Tuesday, January 29, 2013

Deep Brain Stimulation Surgery; a visual diary.


A "before" picture; I was tired of long hair anyway...

just prior to having the fiducials installed; cutting off yet more hair.  This was perhaps the most traumatic part of the process, not because it was particularly painful, but there's just something weird about having a power screwdriver  used to screw something into your head

This was after I had the fiducials installed;  I returned home triumphant, but looking like I needed a fife or a drum to play.
I am Borg.  You will be assimilated.  Resistance is futile.





After the operation; what a train wreck!  You can't really see it here, but there's a double row of nasty-looking staples and other metal bits up there.
Felt kind of sick the first 3 days; I think it was the vicodon.  Couldn't eat a thing until I stopped taking it.

 Contrary to what I've heard, the operation was NOT painless, and I did NOT forget what happened, what I said and what others said.  Every conversation remains crystal clear in my memory.  Also, don't ever let anyone tell you that the brain has no nerve endings and so can feel nothing.  I felt something, all right.  I especially remember when the surgeon said he was going to irrigate it with cold water, and I felt the soothing coolness on my poor abused brain.  That's the bad news; now here's the good news:  I FEEL NO PARKINSON"S SYMPTOMS AT ALL RIGHT NOW!!!

Tuesday, January 22, 2013

"Auf Wiedersehn, Mein Hair"

It's my new Parkinson's weight loss program.  You too can lose 3 lbs. in one sitting!!!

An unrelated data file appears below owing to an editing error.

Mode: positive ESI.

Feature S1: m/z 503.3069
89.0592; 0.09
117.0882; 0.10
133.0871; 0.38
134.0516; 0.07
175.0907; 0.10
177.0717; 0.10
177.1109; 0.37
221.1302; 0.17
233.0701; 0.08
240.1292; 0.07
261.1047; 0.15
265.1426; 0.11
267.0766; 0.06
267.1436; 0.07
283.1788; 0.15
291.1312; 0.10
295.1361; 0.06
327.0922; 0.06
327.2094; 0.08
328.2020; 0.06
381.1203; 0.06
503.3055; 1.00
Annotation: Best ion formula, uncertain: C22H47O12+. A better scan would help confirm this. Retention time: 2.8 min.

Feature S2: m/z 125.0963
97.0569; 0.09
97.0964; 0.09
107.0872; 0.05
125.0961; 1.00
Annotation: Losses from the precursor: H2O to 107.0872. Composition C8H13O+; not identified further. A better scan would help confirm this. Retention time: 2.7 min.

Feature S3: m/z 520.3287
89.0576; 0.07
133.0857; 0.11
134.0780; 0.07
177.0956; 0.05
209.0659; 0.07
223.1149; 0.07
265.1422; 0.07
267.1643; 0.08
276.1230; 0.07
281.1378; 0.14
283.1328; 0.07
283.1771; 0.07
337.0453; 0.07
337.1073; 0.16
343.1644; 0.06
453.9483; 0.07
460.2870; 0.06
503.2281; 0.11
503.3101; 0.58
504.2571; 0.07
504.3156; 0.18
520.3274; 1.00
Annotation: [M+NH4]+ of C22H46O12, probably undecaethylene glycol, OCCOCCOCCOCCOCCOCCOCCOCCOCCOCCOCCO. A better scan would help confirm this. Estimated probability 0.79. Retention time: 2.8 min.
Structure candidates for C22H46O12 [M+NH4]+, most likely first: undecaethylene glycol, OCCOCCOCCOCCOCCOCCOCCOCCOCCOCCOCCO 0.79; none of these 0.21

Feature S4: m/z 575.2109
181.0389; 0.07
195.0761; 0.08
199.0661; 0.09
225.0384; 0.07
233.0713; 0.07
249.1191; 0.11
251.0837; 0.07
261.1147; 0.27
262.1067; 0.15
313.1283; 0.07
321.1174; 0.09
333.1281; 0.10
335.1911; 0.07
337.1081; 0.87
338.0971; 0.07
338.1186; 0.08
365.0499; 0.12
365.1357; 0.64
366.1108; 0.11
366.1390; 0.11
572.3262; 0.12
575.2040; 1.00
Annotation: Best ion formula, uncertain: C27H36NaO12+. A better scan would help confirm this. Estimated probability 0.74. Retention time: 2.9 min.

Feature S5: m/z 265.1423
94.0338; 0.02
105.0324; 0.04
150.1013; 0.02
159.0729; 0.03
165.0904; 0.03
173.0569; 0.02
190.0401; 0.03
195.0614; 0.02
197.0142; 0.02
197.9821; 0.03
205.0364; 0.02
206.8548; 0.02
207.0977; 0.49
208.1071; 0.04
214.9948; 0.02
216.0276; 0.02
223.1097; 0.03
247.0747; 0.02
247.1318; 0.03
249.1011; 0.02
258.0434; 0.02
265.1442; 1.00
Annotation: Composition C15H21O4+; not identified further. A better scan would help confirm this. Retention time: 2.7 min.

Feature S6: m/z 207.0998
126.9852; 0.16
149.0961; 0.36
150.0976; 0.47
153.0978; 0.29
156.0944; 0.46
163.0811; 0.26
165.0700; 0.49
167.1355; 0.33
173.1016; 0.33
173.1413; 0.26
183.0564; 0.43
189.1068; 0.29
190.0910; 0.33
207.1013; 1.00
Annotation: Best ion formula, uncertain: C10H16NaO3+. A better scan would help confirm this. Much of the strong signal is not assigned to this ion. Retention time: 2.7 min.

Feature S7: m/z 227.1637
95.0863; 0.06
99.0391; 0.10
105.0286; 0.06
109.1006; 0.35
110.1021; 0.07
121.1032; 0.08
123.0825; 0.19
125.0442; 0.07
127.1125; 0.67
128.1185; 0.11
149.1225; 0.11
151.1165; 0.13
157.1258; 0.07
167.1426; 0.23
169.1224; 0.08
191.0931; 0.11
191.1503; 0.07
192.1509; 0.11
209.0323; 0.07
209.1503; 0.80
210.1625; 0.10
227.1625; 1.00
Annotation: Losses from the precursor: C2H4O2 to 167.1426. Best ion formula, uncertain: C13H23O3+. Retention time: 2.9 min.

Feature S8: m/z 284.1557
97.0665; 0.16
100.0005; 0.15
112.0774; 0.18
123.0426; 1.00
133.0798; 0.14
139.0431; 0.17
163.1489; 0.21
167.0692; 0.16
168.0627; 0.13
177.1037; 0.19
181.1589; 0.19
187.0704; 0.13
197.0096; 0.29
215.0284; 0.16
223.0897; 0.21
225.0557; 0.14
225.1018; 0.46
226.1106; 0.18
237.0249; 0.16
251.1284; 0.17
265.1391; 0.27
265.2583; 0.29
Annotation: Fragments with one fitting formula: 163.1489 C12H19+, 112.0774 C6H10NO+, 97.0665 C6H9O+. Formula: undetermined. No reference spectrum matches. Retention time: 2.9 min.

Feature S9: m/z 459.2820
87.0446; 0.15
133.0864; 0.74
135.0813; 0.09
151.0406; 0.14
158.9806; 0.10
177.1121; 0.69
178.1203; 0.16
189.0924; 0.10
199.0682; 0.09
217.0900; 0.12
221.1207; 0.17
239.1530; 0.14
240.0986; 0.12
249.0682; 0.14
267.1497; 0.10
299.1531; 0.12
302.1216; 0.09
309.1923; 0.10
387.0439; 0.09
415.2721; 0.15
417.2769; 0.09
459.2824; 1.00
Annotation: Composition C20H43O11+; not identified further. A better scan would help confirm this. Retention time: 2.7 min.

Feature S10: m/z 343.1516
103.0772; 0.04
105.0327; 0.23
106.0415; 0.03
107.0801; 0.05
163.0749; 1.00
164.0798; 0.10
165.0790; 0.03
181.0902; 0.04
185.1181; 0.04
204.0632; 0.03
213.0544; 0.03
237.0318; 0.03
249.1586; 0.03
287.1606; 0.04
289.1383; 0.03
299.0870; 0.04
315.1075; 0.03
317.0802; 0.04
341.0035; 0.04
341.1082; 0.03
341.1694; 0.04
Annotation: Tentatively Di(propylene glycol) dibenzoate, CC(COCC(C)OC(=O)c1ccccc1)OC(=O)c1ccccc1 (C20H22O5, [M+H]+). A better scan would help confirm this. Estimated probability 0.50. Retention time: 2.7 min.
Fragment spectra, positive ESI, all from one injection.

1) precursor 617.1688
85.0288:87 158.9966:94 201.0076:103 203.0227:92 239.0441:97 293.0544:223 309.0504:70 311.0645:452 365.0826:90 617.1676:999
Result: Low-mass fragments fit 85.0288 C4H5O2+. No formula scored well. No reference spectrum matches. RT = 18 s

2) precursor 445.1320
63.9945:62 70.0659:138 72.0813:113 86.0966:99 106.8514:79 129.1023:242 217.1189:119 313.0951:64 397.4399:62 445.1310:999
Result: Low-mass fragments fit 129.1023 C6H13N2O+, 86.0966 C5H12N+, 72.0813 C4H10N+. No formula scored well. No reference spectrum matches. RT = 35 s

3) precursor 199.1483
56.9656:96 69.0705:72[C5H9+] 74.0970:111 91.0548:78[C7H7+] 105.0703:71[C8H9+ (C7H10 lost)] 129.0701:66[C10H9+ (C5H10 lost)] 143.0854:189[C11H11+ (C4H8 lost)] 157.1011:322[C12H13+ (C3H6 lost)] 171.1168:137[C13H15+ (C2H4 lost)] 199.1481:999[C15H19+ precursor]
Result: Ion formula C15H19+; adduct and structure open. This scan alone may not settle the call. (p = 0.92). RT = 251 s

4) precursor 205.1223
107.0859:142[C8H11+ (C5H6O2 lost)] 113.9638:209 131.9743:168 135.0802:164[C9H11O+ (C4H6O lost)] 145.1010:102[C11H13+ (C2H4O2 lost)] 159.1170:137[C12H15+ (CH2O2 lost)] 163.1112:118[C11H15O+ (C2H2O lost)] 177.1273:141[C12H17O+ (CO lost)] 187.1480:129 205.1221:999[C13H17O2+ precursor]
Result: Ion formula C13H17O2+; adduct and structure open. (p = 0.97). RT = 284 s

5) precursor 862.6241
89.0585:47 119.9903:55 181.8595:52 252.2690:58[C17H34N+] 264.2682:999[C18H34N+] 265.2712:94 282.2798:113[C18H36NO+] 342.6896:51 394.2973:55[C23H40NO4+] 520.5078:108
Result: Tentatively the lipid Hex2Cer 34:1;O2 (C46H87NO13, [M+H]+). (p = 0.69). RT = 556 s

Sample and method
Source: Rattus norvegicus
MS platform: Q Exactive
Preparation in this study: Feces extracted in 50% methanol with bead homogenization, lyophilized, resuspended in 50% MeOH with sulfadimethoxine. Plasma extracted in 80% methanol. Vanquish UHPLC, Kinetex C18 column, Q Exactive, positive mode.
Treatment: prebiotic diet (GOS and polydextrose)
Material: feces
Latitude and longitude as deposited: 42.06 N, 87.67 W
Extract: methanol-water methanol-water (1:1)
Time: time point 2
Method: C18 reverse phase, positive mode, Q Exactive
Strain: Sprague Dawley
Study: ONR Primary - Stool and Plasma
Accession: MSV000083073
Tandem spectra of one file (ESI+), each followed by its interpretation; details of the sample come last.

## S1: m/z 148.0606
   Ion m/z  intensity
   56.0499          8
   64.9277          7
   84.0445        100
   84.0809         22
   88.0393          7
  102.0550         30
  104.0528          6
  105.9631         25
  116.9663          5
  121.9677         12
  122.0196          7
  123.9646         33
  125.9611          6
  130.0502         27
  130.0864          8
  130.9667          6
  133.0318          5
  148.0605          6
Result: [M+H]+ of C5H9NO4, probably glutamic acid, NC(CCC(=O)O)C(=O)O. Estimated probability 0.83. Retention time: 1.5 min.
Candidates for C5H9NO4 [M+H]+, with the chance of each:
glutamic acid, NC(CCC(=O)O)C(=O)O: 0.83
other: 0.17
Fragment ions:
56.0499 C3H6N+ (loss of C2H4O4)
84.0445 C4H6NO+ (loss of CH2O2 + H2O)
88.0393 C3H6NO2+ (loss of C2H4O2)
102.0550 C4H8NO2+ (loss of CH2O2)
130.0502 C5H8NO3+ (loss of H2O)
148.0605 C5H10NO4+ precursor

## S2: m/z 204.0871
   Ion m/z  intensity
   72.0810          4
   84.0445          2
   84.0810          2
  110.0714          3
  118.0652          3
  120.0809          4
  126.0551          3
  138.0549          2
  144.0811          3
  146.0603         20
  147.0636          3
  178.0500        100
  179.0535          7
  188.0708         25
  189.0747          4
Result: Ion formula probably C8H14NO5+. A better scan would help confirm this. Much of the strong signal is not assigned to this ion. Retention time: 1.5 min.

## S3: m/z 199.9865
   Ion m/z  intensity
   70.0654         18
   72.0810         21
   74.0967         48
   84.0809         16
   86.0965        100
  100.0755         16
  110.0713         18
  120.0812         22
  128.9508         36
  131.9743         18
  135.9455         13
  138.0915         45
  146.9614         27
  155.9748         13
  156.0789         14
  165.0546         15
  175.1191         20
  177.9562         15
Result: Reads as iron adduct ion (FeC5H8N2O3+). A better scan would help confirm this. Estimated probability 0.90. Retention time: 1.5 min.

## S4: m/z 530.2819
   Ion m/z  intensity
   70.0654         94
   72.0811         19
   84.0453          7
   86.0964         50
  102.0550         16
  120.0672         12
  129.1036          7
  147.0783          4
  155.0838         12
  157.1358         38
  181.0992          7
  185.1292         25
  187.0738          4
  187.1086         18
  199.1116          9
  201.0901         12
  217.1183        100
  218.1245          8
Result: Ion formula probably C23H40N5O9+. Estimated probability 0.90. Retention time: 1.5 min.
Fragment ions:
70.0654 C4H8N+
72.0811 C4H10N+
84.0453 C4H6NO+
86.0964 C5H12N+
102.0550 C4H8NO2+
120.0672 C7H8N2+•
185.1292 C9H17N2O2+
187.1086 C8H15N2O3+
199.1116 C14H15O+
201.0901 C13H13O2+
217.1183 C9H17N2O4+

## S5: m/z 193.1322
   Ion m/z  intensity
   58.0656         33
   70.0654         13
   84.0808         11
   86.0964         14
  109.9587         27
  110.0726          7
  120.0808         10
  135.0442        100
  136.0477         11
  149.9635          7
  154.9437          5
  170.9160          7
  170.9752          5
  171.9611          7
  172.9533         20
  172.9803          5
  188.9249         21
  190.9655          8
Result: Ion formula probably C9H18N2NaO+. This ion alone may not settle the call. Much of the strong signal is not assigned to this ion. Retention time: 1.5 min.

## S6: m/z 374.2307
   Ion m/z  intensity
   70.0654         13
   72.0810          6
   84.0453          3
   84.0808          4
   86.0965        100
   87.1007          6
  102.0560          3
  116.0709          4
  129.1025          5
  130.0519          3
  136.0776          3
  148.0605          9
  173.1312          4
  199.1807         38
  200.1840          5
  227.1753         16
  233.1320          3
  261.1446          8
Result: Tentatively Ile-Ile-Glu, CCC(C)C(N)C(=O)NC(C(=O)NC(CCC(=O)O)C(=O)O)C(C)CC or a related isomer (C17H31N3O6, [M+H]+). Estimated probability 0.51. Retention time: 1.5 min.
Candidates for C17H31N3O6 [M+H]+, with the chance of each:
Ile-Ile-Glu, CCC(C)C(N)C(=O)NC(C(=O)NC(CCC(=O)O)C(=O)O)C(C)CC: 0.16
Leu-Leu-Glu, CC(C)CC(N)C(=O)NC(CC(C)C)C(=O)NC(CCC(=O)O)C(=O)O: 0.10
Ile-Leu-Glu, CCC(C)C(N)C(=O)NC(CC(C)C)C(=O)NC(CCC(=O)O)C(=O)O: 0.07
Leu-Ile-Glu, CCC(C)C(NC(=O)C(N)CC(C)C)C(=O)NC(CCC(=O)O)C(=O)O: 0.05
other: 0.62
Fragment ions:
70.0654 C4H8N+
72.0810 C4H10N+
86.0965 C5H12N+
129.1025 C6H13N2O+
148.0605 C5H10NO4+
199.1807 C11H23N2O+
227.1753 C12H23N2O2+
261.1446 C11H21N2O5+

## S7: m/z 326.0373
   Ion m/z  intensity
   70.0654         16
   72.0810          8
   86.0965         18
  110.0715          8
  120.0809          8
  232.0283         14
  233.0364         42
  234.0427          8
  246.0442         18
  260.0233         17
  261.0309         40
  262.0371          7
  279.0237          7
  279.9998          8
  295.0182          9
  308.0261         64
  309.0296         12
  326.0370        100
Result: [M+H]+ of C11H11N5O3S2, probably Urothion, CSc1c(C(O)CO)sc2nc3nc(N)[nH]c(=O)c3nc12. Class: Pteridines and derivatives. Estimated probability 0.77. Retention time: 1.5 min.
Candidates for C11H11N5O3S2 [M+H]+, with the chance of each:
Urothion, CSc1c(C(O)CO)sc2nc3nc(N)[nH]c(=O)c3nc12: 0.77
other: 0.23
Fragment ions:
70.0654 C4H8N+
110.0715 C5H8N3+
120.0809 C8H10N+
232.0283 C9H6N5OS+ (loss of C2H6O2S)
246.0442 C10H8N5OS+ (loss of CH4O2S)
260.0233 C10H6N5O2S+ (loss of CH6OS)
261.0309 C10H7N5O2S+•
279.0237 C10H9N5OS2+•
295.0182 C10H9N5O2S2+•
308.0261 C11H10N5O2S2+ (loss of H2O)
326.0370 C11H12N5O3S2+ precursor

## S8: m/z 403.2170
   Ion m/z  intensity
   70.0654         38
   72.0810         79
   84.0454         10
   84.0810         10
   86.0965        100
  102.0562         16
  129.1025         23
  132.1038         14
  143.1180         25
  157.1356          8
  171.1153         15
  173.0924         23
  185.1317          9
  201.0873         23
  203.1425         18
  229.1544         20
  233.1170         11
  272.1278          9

Before

After
My new persona

Wednesday, January 16, 2013

Pre-Op Appointments; a busy, busy day.

Yesterday, I had various pre-operation activities to do in that huge hospital in Stanford.  First, we had a  briefing with the surgical staff in the neurosurgery department. After that, we were directed to hospital admissions to talk about financial things, logistics; stuff like that. Then we trudged downstairs to the lab where I had to go get blood and urine tests.  Then, I had to go to radiology for a chest x-ray.  We took a break for lunch, and then it was off to the Imaging Center which was in a completely different building downtown, where I had a brain MRI, which I actually slept through because I was so tired!  However, I was really, really impressed and reassured by the friendliness, competence and and professionalism of the doctors and staff at Stanford.

Through all of this,  Bob was my driver, my sherpa, my guide, my cheering squad and my best friend.  As he marched along uncomplainingly carrying my heavy purse and my heavy coat and all my paperwork, I thought: I am so lucky!  What would I do without him?  I would probably still be walking around the hospital, aimlessly searching for one department or another, for one thing.

I have to stop taking my Requip on Friday this week, then the rest of my Parkinson's meds on Thursday next week.  That, I'm really not looking forward to, but at least it will only be a short time without medication.  Next week, I will also be cutting my hair and getting a lovely buzz cut (like GI Jane), and then I'll be set for the shaving of the head and installation of the fiducials on Thursday, and surgery on Friday.  I only have a few days to wait before I start my new adventure as a "bionic woman"...

Saturday, January 5, 2013